How long were they in there to be able to do so much damage? Surely they left copious clues behind.

We do know what the time frames are, and do have evidence that helps us begin to put together the steps of how it was done and who did it. But we are not releasing any of that information, because we have released this to law enforcement.

Federal law enforcement?

If we were not a cannabis company, federal law enforcement would handle this cybercrime, but we are not referring this to the FBI. One, we’re not sure how interested they would be, but also out of respect for our clients, who would not be too keen to hear this case has been referred to the FBI and they are potentially digging through this information.

There is a Colorado Bureau of Investigation that deals with cyber crimes, and we have referred the matter to them instead of going to the feds.

How many dispensaries use your software?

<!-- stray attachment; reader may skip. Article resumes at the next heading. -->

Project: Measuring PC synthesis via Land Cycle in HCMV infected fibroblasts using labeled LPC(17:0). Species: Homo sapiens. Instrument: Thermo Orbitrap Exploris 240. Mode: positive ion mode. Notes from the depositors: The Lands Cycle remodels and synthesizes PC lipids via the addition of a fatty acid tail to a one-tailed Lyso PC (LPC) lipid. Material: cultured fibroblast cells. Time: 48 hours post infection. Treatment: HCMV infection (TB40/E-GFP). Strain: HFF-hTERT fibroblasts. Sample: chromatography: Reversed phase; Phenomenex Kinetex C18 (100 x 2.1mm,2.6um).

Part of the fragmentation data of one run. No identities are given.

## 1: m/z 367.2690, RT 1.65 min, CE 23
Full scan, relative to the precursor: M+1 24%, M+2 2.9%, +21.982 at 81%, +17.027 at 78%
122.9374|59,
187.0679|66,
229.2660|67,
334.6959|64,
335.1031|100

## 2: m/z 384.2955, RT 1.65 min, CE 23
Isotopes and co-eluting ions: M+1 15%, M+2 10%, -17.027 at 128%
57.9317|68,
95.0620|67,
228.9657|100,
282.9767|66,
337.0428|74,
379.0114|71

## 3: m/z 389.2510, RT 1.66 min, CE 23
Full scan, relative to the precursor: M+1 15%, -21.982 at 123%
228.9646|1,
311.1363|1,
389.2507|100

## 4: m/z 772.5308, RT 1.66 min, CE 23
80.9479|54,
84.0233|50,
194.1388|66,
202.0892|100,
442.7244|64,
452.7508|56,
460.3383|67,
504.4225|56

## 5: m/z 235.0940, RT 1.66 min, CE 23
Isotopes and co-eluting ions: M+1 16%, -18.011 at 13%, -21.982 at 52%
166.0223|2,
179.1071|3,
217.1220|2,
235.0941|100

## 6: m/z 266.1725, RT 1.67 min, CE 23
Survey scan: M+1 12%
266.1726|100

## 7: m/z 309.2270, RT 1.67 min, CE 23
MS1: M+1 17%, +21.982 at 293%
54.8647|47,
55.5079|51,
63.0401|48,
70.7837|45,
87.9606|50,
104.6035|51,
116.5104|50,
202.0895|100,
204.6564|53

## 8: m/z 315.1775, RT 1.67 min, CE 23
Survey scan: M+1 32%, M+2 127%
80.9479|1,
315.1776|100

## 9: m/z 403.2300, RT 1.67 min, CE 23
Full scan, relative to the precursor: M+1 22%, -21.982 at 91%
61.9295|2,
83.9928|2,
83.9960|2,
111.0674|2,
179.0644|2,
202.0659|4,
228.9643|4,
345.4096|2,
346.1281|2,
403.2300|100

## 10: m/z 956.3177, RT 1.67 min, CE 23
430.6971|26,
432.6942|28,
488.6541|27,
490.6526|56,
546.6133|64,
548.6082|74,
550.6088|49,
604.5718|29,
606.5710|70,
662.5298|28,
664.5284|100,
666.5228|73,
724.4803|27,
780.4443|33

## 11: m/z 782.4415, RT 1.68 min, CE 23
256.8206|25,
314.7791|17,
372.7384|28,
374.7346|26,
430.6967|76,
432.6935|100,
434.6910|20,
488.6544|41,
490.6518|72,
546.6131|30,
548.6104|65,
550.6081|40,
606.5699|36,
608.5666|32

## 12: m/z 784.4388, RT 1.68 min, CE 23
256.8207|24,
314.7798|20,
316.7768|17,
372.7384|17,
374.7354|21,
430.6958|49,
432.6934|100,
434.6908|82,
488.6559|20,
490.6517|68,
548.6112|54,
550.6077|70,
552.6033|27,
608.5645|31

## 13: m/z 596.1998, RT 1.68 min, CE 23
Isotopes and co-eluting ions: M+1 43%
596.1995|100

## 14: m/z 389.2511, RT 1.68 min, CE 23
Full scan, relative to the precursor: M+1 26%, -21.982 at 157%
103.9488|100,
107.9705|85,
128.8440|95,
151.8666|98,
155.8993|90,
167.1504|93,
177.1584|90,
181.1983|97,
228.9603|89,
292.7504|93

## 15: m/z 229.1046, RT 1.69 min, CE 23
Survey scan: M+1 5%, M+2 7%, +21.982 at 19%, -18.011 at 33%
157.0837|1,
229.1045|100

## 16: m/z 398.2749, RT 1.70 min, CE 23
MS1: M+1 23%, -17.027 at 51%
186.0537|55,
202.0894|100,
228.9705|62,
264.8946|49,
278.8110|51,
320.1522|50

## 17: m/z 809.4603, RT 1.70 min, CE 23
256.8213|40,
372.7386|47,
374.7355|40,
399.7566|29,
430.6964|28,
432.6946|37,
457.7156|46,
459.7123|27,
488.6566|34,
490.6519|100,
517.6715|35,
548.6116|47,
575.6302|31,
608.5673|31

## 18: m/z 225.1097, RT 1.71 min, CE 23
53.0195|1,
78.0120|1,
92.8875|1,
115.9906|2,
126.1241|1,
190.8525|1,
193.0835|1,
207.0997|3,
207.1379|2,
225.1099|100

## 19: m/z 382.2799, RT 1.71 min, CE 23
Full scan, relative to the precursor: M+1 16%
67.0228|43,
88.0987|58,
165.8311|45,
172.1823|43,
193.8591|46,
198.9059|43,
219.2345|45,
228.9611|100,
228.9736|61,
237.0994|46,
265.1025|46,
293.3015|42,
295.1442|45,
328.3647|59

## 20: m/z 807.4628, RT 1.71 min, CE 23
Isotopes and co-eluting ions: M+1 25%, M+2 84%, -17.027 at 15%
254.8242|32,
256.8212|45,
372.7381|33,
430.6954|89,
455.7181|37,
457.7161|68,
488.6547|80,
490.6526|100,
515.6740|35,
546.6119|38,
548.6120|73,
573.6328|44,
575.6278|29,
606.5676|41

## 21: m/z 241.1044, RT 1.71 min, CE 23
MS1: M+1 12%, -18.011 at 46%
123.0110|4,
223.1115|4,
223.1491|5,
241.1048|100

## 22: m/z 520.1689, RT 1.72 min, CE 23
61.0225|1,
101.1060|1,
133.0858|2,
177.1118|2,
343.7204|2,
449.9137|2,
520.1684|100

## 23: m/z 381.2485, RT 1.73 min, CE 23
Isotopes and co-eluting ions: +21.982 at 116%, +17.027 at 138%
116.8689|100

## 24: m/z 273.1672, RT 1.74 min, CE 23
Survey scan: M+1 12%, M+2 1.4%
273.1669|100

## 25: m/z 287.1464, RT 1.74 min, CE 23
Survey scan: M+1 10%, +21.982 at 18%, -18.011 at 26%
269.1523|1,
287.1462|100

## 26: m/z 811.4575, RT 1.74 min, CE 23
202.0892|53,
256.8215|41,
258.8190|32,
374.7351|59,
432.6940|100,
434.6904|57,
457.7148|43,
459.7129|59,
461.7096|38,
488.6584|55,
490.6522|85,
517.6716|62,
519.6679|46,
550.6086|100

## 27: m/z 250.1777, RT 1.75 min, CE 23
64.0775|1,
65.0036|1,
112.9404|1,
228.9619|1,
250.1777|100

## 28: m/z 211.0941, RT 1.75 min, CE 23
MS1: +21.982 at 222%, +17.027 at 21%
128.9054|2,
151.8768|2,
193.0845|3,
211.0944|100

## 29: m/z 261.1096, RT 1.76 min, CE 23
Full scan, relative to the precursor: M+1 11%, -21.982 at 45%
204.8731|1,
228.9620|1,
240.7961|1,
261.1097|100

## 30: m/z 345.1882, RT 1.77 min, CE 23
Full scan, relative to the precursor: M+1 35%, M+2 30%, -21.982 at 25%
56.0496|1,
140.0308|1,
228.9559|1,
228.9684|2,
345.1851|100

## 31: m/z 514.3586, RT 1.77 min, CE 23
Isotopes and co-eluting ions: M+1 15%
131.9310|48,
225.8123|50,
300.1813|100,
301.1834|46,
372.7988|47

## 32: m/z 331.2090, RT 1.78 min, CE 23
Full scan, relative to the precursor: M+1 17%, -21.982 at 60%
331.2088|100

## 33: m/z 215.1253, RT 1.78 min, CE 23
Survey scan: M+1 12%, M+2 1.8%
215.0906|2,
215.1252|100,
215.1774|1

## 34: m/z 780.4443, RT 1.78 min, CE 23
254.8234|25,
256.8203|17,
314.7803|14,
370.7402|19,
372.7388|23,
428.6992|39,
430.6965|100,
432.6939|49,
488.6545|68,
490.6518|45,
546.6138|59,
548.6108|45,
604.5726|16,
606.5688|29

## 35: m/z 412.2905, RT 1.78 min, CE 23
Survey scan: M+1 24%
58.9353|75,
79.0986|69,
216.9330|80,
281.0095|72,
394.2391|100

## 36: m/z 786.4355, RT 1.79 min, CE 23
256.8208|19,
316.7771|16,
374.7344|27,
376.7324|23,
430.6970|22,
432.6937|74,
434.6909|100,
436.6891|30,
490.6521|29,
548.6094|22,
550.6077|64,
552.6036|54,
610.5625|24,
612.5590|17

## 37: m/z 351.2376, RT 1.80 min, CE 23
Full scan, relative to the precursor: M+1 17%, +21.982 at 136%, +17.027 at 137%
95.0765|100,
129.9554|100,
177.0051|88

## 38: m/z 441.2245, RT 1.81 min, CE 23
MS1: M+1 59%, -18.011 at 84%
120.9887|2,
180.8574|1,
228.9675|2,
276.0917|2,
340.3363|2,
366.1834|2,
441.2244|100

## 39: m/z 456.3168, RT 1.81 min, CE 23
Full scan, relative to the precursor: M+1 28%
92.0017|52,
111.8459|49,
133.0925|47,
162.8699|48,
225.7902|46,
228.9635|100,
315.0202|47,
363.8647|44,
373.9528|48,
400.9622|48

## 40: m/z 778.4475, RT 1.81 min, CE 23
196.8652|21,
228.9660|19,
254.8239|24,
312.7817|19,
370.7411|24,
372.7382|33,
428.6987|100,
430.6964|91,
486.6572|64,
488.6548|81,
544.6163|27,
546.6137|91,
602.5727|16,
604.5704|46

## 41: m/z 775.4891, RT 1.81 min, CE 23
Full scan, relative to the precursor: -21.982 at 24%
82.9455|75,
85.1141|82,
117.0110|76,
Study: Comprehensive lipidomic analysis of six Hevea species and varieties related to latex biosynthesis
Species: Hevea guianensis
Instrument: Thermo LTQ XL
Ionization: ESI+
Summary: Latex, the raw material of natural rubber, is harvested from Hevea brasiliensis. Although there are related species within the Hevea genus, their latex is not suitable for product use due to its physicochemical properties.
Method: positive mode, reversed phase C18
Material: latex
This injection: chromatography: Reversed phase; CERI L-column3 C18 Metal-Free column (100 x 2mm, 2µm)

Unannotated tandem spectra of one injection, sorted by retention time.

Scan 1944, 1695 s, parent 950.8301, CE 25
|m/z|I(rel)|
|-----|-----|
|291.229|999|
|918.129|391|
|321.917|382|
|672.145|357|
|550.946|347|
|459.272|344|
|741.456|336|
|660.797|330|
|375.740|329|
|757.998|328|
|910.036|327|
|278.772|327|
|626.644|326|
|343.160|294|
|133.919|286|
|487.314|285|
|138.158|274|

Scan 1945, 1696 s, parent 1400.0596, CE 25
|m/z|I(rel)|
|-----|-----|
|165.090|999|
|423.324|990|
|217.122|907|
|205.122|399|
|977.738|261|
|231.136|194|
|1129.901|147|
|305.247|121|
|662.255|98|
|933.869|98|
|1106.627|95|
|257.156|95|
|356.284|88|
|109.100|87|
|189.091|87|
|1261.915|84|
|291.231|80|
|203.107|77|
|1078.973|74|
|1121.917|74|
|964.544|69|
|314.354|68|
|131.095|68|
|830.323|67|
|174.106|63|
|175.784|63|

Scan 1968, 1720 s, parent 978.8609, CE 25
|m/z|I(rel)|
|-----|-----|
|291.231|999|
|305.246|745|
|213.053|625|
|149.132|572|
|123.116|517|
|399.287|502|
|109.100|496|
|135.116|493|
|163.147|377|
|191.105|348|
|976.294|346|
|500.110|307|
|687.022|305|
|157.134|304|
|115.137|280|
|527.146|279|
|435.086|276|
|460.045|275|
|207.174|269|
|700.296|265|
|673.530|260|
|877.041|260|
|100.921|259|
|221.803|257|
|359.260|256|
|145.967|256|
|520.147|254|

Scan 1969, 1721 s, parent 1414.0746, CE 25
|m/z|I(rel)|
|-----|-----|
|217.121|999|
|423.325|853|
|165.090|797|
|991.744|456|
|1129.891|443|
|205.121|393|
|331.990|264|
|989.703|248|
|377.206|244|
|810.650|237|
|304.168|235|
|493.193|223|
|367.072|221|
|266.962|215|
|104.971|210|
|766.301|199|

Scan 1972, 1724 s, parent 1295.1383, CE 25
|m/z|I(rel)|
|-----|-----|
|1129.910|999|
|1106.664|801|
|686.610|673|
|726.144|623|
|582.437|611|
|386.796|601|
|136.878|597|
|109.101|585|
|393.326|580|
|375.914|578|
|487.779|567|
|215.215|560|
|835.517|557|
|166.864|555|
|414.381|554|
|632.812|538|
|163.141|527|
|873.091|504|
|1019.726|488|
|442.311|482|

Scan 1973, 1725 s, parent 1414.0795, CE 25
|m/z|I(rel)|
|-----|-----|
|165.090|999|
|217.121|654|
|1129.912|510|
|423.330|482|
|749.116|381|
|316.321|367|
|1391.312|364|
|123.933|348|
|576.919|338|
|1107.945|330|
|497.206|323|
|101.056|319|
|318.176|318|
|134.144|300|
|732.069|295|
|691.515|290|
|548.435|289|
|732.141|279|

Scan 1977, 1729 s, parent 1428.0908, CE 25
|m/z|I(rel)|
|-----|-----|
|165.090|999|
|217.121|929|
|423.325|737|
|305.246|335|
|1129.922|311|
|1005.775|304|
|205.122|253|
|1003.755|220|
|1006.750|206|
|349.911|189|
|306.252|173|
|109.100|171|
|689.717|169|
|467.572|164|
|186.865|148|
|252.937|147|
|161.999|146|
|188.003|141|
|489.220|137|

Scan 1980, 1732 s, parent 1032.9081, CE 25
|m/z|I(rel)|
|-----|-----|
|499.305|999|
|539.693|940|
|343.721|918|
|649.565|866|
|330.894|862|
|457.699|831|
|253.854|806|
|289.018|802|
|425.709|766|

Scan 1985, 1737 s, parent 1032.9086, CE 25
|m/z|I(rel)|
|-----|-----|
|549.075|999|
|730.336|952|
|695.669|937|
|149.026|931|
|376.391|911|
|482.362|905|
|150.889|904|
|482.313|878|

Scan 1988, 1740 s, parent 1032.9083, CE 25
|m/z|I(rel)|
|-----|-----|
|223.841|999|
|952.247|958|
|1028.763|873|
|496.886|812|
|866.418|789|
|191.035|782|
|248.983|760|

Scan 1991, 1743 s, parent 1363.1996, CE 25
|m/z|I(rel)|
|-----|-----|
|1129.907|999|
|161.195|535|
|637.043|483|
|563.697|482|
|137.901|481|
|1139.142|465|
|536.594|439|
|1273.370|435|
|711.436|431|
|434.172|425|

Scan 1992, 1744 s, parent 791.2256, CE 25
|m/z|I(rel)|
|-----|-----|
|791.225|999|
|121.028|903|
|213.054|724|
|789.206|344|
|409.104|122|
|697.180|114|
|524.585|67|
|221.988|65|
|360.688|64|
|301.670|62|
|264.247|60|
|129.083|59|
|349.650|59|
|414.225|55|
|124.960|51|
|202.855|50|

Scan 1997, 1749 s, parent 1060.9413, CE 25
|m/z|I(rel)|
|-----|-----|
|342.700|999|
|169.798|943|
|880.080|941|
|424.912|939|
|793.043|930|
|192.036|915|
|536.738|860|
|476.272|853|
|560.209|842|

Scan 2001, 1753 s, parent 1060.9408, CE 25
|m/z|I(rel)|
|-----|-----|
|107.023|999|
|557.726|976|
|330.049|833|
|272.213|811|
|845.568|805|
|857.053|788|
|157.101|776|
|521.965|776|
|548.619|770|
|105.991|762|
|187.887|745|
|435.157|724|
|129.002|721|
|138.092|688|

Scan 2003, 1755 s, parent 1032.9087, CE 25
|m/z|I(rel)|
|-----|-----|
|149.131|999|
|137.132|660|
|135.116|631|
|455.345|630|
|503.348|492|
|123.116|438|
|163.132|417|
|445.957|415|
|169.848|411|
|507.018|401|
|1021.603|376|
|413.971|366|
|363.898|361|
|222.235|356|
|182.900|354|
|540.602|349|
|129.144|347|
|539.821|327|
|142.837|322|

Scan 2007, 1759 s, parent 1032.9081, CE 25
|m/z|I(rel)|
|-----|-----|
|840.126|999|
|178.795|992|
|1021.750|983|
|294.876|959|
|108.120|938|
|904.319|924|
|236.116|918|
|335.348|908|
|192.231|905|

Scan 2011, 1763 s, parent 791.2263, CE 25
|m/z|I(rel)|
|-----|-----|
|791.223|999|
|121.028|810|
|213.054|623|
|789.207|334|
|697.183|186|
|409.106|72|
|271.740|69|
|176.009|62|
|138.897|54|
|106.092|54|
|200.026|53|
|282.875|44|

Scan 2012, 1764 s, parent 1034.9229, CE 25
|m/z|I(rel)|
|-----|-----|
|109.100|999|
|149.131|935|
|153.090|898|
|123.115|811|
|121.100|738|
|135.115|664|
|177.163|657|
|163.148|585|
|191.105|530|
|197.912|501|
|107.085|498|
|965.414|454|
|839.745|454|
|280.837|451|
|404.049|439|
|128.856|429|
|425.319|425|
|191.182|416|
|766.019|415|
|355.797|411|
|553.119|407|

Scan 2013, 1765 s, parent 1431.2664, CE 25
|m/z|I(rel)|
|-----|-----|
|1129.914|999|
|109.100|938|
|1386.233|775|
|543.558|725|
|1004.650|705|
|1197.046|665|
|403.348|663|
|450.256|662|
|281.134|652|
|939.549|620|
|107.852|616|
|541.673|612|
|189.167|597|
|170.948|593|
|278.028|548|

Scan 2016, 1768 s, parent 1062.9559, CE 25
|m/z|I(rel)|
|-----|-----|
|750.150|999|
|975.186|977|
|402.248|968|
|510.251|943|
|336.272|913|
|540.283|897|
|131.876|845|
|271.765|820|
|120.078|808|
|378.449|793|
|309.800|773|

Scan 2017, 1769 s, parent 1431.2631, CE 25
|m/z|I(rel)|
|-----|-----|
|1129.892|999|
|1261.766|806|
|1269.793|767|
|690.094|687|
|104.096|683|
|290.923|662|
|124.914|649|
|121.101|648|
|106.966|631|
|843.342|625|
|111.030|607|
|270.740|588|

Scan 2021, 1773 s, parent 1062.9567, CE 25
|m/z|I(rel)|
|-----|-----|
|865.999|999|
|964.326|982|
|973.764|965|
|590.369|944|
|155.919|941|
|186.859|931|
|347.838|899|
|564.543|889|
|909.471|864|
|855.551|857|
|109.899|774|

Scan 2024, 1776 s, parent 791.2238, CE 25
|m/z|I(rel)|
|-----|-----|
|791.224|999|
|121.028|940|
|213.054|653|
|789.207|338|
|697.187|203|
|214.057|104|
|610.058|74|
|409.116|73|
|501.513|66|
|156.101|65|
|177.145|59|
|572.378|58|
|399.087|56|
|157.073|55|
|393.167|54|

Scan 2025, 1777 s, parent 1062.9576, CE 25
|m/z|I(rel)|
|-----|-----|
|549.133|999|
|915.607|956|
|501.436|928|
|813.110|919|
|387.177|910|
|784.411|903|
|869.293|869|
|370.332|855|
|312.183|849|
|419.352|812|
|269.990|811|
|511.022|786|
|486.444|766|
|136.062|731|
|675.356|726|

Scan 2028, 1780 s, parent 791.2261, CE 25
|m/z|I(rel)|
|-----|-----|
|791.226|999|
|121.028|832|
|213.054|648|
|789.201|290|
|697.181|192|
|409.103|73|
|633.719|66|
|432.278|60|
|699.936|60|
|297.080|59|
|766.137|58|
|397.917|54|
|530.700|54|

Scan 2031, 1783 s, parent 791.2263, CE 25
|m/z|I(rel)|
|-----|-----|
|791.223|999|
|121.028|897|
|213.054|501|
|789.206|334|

That’s a little hard to nail down. We have over 500 clients, but each client can have one, two, or five locations. So, it depends on whether we’re talking about dispensaries, locations, and licenses, or our entire customer base, which includes consulting customers. So it gets hard to pin that number down.

How many dispensaries are you recovering data for?

There are over 500 that we are recovering data for.

Will you be able to recover all missing or corrupted data?

There was corruption damage sustained. Because we do have multiple, redundant backups, there is recoverable data. Think of it like a puzzle. Each backup was a complete picture, and the corruption affected different pieces of that puzzle, so we have got to manually pull out uncorrupted files from each backup to make a total picture. The corruption is not uniform, so it will differ for each client how much data we can recover for them. Not every client will get 100 percent of their data back. I would love to promise that they will, it would make people happier, but it is highly unlikely.